Twink (gay slang)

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This article is about the gay slang term. For the Irish entertainer also known as Twink, see Adele King.
In this group of men in the Capital Gay Pride parade in Albany, New York, June 2009. the blond (center), Naked Boy News host J.Son Dinant, was generally considered a twink.[1][2]

Twink is a gay slang term used to refer to a young (18 to early 20s) homosexual man with certain outward characteristics, such as an effeminate manner, a thin build, no body or facial hair, which all contribute to a youthful look. The term has origins of usage in the 1970s.

Origin[edit]

The Oxford Dictionary says the word "twink" means "a homosexual or effeminate, or a young man regarded as an object of homosexual desire," and that the word has origins in the 1970s.[3] The term's namesake is the "golden-colored phallic-shaped snack cake" Hostess Twinkie, commonly regarded as the quintessential junk food: "little nutritional value, sweet to the taste and creme-filled."[4][5][6] Cream is among the well-known food-related euphemistic terms for semen.[7] In Queering Pornography: Desiring Youth, Race and Fantasy in Gay Porn, essayist Zeb J. Tortorici notes that gay twink porn thrives on the production and performance of "consumable and visually/anally receptive masculinity."[8]

A twink is "memorable for his outer packaging", not his "inner depth".[5]

The definition of twink has broadened, and qualifiers (such as muscle or femme) narrow the meaning to a more specific type of twink.[9]

Usage[edit]

Twinks are often clean-shaven to emphasize a youthful, fresh-faced appearance. The term has been used by bears in a derogatory and pejorative manner.[10] In some cases, it is a neutral descriptive term, and can be contrasted with bear.[11] The term is often modified by various descriptors, e.g., femme twink, Euro twink and muscle twink. The term is often used in the gay porn industry.[12]

There is a backronym that states that twink stands for "teenaged, white, into no kink", although these criteria are neither necessary nor sufficient to allow one to be classified as a twink.[13][14]

In a 2007 book entitled Never Enough about a 2003 murder in Hong Kong the author Joe McGinniss in his book, described by the New York Times Book Review as hard-boiled clichés with a cartoonish first impression, [15] the author describes a court case in which twink was said to mean 'a gay slang term used to denote an attractive, boyish-looking gay man between the ages of 18 and 22, slender ectomorph and with little or no body hair, often blond, often but not necessarily Caucasian.'[16]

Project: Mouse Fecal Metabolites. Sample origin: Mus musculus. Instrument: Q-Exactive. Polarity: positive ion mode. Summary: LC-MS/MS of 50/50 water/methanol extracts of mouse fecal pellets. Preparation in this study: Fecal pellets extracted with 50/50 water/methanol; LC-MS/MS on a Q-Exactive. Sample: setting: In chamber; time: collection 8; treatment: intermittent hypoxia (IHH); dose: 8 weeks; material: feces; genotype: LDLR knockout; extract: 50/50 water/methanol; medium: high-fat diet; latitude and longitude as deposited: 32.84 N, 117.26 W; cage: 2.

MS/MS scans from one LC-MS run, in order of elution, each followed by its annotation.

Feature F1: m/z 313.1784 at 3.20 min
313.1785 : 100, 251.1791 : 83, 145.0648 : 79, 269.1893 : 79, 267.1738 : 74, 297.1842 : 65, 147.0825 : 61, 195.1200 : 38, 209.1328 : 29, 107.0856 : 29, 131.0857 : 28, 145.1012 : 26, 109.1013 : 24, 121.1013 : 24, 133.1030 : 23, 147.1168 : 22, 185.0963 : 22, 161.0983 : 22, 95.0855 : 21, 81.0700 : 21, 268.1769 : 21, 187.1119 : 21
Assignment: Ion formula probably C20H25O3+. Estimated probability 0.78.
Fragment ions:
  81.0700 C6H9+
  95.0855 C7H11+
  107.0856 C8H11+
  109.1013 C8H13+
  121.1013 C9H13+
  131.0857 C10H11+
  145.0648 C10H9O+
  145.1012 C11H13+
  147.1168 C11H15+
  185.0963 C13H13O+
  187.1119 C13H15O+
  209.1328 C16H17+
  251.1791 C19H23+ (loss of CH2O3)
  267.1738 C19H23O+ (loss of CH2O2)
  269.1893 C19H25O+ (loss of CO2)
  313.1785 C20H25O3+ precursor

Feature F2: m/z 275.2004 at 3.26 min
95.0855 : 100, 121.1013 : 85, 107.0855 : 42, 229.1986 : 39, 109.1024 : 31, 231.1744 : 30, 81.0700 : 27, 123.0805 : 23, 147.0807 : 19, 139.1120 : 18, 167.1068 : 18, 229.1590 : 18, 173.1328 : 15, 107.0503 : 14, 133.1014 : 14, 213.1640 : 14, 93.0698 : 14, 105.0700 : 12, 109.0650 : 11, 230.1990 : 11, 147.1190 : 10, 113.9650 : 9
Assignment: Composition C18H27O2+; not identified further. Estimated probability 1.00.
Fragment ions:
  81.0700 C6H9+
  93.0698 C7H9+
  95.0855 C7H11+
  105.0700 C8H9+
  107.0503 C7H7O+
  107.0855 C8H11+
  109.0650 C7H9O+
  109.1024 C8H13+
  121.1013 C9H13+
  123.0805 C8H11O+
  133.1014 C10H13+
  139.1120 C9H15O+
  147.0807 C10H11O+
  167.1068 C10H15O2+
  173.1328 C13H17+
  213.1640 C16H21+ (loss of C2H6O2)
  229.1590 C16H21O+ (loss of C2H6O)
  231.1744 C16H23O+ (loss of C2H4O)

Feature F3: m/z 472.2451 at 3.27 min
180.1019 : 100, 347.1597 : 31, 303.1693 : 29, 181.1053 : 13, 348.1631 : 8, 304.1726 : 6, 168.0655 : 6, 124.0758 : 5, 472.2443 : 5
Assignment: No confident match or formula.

Twink code[edit]

Similar to other "codes", like the bear code, the twink code is a set of symbols using letters, numbers, and other characters commonly found on modern, Western computer keyboards, and used for the describing and rating of twinks.[17] These codes are used in email, Usenet, and Internet forum postings to identify the physical type and preferences of the poster but have mostly fallen out of usage. The code includes physical traits such as "c" for color of hair (from blond to black), "l" for length of hair (from bald/clean-shaven to very long), "h" for degree of hairlessness, "y" for youthful appearance, and "e" for endowment.[17] It also includes personality traits such as "q" for "queeniness" and sexual preferences such as "k" for "the kinky factor".[17]

See also[edit]

Notes[edit]

  1. ^ Scott Jacobson, Todd Levin, Jason Roede, Sex: Our Bodies, Our Junk, pages 204-206, Random House, Inc., 2010, ISBN 0-307-59216-2, ISBN 978-0-307-59216-3.
  2. ^ Joan Z. Spade, Catherine G. Valentine, The kaleidoscope of gender: prisms, patterns, and possibilities, Pine Forge Press, 2007, pages 293-296, ISBN 1-4129-5146-1, ISBN 978-1-4129-5146-3.
  3. ^ "Twinkie". Oxford Dictionary. Oxford Press. Retrieved 19 August 2014. 
  4. ^ Baker, Paul (2002). Polari - The Lost Language of Gay Men. Routledge. ISBN 0-415-26180-5. Retrieved July 10, 2008. 
  5. ^ a b Reuter, Donald F. (2006). Gay-2-Zee: A Dictionary of Sex, Subtext, and the Sublime. St. Martin's Griffin. p. 215. ISBN 0-312-35427-4. Retrieved December 4, 2007. 
  6. ^ Sagon, Candy (13 April 2005). "Twinkies, 75 Years And Counting". Washington Post. Retrieved July 11, 2008. 
  7. ^ Petkovich, Anthony (2002). The X Factory: Inside the American Hardcore Film Industry. Headpress. ISBN 978-1-900486-24-8. Retrieved August 2, 2013. 
  8. ^ Driver, Susan (2008). Queer Youth Cultures: Performative and Political Practices. SUNY Press. pp. 199–215. ISBN 978-0-7914-7886-8. Retrieved August 2, 2013. 
  9. ^ Scott Jacobson, Todd Levin, Jason Roede, Sex: Our Bodies, Our Junk, pages 204-205, Random House, Inc., 2010, ISBN 0-307-59216-2, ISBN 978-0-307-59216-3.
  10. ^ Wright, Les (2001). The Bear Book II: Further Readings in the History and Evolution of a Gay Subculture. Haworth Press. p. page 8. ISBN 0789006367. 
  11. ^ Baker, Paul (2004). Fantabulosa: A Dictionary of Polari and Gay Slang. Continuum International Publishing Group. p. 79. ISBN 0-8264-7343-1. Retrieved December 4, 2007. 
  12. ^ Mowlabocus, Dr Sharif. Gaydar Culture: Gay Men, Technology and Embodiment in the Digital Age. Ashgate Publishing. ISBN 9781409492627. 
  13. ^ "Pride Panel Terms and Definitions". OSU Pride Center, Oregon State University. Archived from the original on January 18, 2008. Retrieved March 13, 2008. 
  14. ^ "Twink". The Free Dictionary [Acronyms]. Retrieved March 13, 2008. 
  15. ^ SHACOCHIS, BOB. "Sunday Book Review, Here Comes the Bride". New York Times. New York Times. Retrieved 19 August 2014. 
  16. ^ McGinniss, Joe (2007). Never Enough. Simon and Schuster. p. 280. ISBN 0-7432-9636-2. Retrieved July 10, 2008. 
  17. ^ a b c Baker, Paul (2004). Fantabulosa: A Dictionary of Polari and Gay Slang. Continuum International Publishing Group. p. 207. ISBN 0-8264-7343-1. Retrieved December 4, 2007. 

References[edit]

External links[edit]